Now that the contest is over, I would like to thank the judges who commented on my work. It is certainly a privilege to have Steve Keen read and offer positive remarks on the work of an amateur. You are right about my focus on the relationship between information and energy. I think there are basic physical processes which underlay economic realities, but are not given enough consideration because their conclusions are not always what people paying economists want to hear. As I describe it, the truth is. Answers are what people want to hear. While philosophers seek truths, priests and politicians provide answers. That is why there are so many people able to make a living as priests and politicians, but so few as philosophers.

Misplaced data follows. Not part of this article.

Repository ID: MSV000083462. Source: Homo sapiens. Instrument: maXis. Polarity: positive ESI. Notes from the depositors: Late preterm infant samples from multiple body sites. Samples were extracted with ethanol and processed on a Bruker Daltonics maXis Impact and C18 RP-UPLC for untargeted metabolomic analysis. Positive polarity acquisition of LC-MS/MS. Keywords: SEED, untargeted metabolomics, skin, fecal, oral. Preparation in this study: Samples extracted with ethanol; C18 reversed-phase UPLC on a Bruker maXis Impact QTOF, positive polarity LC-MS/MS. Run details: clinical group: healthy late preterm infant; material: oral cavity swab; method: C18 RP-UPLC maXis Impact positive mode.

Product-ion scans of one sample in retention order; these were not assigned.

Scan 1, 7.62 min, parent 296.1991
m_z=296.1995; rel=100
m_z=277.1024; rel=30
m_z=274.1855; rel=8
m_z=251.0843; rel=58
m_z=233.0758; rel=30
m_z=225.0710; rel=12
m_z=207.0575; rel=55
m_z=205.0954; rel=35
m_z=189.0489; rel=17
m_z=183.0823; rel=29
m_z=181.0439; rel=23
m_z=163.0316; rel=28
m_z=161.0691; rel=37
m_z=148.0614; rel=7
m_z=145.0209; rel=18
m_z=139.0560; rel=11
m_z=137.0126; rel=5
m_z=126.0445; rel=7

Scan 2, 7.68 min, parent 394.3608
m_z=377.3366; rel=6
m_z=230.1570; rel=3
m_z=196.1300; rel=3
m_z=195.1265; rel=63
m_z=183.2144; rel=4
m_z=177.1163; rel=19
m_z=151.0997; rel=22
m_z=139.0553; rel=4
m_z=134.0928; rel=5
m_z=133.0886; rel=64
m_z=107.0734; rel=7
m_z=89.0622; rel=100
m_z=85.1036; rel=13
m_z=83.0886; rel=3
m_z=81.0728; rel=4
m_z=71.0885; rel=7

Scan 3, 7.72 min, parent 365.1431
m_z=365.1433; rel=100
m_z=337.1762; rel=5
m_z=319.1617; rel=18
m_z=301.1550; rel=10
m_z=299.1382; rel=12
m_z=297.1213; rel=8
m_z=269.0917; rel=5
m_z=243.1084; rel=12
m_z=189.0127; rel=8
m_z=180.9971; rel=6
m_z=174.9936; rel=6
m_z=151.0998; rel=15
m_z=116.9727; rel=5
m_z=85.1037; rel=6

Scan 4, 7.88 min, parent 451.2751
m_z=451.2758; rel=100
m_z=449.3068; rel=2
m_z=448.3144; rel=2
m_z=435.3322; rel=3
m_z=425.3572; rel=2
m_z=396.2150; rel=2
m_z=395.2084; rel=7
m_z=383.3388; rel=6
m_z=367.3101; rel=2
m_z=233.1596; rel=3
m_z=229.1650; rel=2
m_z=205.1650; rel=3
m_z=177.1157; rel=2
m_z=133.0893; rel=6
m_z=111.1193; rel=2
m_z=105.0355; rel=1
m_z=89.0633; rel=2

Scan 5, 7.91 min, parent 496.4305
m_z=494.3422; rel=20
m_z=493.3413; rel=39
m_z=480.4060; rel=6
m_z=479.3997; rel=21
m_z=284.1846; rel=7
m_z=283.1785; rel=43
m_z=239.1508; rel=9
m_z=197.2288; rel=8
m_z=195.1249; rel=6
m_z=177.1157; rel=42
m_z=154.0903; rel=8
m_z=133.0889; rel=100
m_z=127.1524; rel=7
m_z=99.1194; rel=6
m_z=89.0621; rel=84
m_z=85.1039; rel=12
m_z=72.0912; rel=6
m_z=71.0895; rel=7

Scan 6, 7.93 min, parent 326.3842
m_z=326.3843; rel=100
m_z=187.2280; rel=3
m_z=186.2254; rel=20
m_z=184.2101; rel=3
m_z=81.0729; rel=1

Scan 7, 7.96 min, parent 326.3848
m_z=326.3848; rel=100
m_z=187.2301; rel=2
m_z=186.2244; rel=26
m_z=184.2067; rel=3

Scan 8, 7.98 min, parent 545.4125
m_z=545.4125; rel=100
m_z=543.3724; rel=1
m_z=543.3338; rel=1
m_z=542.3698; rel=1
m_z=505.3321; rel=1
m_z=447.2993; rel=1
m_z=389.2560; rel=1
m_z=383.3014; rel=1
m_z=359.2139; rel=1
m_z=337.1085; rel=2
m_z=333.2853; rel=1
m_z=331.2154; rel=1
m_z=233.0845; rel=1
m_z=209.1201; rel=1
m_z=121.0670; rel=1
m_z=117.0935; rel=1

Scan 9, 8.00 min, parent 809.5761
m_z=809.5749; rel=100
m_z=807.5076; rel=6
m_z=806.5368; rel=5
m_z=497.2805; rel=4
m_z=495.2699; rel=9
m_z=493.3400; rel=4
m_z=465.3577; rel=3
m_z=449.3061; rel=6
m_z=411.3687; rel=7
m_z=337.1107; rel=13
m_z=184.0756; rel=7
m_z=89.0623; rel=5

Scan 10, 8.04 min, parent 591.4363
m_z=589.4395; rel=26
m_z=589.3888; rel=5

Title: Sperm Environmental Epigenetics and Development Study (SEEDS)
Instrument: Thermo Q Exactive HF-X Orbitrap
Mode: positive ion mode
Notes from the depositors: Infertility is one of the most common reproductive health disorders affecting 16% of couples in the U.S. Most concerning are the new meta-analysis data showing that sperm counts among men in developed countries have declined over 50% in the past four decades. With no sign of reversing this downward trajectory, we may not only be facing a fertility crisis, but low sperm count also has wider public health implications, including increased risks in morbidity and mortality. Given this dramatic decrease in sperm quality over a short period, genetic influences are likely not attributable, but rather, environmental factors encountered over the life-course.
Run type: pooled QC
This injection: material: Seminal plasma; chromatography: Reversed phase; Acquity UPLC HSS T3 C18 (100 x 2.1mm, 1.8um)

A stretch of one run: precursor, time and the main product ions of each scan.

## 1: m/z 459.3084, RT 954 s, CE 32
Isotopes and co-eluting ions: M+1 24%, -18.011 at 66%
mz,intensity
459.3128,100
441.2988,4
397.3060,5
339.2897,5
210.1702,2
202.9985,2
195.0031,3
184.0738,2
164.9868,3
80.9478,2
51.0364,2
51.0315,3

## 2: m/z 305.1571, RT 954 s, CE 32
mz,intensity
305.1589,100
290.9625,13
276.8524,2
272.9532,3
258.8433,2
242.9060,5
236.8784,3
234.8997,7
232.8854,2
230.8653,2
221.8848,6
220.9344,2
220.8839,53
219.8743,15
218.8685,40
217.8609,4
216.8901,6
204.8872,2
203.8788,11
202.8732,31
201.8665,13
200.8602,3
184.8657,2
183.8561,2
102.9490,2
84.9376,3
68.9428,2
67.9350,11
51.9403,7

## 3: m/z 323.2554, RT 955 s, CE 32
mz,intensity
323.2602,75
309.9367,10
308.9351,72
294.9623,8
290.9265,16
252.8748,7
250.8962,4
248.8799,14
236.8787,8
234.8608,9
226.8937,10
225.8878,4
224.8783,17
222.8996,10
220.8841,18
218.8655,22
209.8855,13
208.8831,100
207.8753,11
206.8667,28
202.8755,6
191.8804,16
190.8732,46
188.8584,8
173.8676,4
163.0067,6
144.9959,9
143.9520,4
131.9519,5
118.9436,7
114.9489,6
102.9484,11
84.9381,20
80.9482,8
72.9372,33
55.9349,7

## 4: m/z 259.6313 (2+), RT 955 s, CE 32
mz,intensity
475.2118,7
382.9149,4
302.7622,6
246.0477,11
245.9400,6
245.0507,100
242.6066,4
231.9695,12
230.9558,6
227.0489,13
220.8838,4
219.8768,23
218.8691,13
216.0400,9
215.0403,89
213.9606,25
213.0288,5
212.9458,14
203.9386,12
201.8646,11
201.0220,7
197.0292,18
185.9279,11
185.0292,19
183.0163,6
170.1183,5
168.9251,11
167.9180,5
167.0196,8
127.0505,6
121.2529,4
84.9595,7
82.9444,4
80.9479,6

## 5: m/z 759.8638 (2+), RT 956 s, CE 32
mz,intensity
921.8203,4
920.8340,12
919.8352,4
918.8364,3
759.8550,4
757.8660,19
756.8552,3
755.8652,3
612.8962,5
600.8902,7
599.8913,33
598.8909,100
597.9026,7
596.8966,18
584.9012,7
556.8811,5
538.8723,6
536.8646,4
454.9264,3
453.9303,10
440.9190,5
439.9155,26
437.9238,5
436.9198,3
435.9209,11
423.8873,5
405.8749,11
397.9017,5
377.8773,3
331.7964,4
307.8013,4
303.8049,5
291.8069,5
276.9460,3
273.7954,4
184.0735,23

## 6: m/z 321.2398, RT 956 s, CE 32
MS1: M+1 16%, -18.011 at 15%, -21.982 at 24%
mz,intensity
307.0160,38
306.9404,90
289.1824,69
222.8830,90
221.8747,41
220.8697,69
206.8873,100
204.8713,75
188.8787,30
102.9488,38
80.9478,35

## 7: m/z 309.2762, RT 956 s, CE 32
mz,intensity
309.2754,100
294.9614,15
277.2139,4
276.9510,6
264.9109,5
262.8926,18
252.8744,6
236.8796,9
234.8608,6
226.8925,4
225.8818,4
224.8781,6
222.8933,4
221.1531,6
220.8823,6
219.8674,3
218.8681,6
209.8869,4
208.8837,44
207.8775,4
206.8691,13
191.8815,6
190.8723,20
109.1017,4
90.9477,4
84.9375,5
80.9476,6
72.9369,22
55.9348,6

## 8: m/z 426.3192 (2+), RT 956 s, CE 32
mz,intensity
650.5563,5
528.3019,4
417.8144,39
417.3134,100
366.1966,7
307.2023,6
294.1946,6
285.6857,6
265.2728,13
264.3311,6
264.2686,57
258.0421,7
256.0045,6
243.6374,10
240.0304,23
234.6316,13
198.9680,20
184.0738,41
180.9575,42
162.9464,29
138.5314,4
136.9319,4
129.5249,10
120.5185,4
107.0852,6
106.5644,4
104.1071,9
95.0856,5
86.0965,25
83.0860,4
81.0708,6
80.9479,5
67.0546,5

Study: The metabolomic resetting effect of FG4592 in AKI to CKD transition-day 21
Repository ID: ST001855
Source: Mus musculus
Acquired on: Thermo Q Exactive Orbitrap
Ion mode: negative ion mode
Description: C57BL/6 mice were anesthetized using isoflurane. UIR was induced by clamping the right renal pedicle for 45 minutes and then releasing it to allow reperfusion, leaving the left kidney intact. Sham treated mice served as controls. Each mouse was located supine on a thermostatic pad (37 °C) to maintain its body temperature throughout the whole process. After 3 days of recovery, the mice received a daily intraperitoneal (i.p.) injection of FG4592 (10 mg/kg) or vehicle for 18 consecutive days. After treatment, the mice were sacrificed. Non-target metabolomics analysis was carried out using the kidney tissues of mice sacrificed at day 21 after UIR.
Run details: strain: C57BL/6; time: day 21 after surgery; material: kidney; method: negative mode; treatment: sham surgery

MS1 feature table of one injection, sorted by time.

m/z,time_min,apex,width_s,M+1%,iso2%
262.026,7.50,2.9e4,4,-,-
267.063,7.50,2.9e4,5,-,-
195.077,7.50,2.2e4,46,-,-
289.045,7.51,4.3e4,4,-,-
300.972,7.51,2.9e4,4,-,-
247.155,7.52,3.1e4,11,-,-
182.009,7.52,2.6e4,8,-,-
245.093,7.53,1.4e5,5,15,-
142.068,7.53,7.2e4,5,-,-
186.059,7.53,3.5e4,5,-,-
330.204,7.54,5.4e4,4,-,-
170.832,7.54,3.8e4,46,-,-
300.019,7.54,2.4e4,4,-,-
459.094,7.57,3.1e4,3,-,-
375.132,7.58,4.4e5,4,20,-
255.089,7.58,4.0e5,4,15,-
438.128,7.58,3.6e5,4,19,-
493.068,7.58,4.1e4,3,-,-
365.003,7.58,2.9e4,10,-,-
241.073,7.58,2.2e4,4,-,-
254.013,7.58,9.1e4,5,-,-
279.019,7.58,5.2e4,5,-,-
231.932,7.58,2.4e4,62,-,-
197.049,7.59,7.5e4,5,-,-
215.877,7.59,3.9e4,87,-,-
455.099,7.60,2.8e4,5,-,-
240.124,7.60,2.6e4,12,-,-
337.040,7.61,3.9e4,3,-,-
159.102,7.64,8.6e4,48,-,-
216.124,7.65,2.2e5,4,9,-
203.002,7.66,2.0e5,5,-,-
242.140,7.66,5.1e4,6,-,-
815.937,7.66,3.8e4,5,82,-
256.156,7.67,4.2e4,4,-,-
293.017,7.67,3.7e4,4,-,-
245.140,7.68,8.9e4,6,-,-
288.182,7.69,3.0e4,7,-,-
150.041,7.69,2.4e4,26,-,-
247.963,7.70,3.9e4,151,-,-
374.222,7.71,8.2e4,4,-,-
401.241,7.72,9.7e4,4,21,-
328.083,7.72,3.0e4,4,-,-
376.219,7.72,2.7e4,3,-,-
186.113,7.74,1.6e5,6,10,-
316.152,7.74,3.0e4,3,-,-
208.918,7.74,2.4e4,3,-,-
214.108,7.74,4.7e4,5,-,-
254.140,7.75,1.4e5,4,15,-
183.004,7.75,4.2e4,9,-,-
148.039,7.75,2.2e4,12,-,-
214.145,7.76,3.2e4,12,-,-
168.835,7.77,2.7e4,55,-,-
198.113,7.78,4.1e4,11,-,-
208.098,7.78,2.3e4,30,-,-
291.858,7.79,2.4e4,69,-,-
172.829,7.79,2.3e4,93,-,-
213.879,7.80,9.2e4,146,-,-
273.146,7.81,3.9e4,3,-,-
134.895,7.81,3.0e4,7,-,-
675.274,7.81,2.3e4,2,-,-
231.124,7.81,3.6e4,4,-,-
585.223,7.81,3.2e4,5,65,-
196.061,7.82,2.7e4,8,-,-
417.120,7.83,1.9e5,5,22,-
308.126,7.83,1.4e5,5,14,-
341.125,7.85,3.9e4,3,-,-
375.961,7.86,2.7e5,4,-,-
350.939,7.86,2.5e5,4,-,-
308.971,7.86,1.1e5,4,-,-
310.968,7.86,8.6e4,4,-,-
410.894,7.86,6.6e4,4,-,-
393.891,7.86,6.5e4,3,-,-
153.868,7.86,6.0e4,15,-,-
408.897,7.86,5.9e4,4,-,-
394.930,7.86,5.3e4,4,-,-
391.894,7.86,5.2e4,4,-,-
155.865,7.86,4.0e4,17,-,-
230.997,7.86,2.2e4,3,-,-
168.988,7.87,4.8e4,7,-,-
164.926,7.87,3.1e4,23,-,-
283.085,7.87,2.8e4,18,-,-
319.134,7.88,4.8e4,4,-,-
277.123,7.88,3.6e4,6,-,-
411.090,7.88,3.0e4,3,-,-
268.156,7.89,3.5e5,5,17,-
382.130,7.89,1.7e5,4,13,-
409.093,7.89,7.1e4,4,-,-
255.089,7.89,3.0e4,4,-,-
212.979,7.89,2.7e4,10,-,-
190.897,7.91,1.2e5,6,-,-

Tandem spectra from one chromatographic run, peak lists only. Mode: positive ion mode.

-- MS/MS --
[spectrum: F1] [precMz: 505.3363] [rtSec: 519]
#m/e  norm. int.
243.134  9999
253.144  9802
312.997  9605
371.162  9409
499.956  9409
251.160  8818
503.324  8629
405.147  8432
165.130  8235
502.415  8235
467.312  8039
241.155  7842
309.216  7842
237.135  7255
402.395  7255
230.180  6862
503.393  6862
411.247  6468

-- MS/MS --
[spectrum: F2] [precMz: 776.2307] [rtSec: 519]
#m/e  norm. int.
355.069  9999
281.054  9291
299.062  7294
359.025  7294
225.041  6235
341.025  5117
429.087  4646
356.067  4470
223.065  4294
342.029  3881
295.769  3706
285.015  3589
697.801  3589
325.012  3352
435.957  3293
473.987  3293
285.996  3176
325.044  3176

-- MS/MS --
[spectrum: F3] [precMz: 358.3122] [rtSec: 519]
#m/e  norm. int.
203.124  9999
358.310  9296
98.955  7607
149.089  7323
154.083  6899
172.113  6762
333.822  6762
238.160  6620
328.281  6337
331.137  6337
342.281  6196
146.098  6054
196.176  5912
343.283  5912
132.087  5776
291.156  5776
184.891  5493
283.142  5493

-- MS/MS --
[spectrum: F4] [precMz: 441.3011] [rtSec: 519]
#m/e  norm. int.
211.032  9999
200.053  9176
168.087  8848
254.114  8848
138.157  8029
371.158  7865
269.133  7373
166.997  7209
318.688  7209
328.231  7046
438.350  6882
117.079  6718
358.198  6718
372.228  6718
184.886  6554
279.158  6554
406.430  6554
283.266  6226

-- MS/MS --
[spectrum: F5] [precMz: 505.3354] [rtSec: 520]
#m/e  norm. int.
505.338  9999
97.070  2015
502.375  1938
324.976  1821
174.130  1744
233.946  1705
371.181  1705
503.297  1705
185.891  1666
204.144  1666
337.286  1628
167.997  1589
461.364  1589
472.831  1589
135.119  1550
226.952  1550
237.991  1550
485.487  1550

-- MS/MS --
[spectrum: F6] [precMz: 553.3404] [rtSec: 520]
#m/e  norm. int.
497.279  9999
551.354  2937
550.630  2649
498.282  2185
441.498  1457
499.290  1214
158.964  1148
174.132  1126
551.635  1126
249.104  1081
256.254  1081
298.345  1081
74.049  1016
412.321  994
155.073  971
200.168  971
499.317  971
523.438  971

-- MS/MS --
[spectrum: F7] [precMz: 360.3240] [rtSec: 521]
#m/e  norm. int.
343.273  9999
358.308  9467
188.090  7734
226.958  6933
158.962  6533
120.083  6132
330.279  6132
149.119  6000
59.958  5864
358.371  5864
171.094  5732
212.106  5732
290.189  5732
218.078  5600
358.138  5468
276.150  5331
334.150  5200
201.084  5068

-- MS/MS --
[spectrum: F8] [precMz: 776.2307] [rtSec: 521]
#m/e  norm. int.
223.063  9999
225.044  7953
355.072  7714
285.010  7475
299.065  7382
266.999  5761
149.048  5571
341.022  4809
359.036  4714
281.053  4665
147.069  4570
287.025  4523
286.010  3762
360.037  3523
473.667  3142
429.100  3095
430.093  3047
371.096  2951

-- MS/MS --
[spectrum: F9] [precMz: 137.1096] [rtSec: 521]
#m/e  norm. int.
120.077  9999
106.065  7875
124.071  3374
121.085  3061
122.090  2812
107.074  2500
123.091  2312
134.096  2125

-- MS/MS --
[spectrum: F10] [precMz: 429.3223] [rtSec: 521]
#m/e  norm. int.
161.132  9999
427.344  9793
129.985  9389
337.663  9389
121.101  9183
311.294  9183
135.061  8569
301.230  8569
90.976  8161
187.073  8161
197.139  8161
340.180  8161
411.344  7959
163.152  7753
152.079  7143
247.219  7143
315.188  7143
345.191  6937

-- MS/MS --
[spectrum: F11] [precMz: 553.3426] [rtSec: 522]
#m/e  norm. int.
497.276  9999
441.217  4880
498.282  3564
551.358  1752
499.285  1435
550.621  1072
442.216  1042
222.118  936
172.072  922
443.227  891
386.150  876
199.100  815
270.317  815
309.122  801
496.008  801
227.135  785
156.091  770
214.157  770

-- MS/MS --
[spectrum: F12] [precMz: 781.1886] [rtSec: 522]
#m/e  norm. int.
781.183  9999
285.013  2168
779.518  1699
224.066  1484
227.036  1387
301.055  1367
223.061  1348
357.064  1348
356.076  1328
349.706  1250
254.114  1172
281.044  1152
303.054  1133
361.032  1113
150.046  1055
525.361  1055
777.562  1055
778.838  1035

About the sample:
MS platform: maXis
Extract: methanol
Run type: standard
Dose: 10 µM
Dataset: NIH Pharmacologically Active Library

To Daniel Marcus, I would like to say the idea I offered for how government could budget is entirely designed to make all sorts of trades, manipulation and power plays possible, as the legislature organizes the list of priorities, but it includes a real budgeting function, by giving the executive the power of decision about where to draw the line. The fact is, only as many promises can be kept, as there is the ability to fulfill. This doesn't necessarily lead to the forms of austerity currently being proposed, because the overhang of surplus spending will always be kept in mind, not allowed to expand uncontrollably and then be collapsed, usually in favor of these in positions of power. The reason democracy works is because power is decentralized, with local, state and federal systems all working in areas best suited to particular needs. The real problem we currently have is an overly centralized banking system. If we had local, state and federal forms of public banking, that put profits back into the communities generating the wealth and not having it channeled through private hands in New York, to be then lent back to the Federal and local governments, there would be stronger local communities and less need for the Federal government to solve as many problems.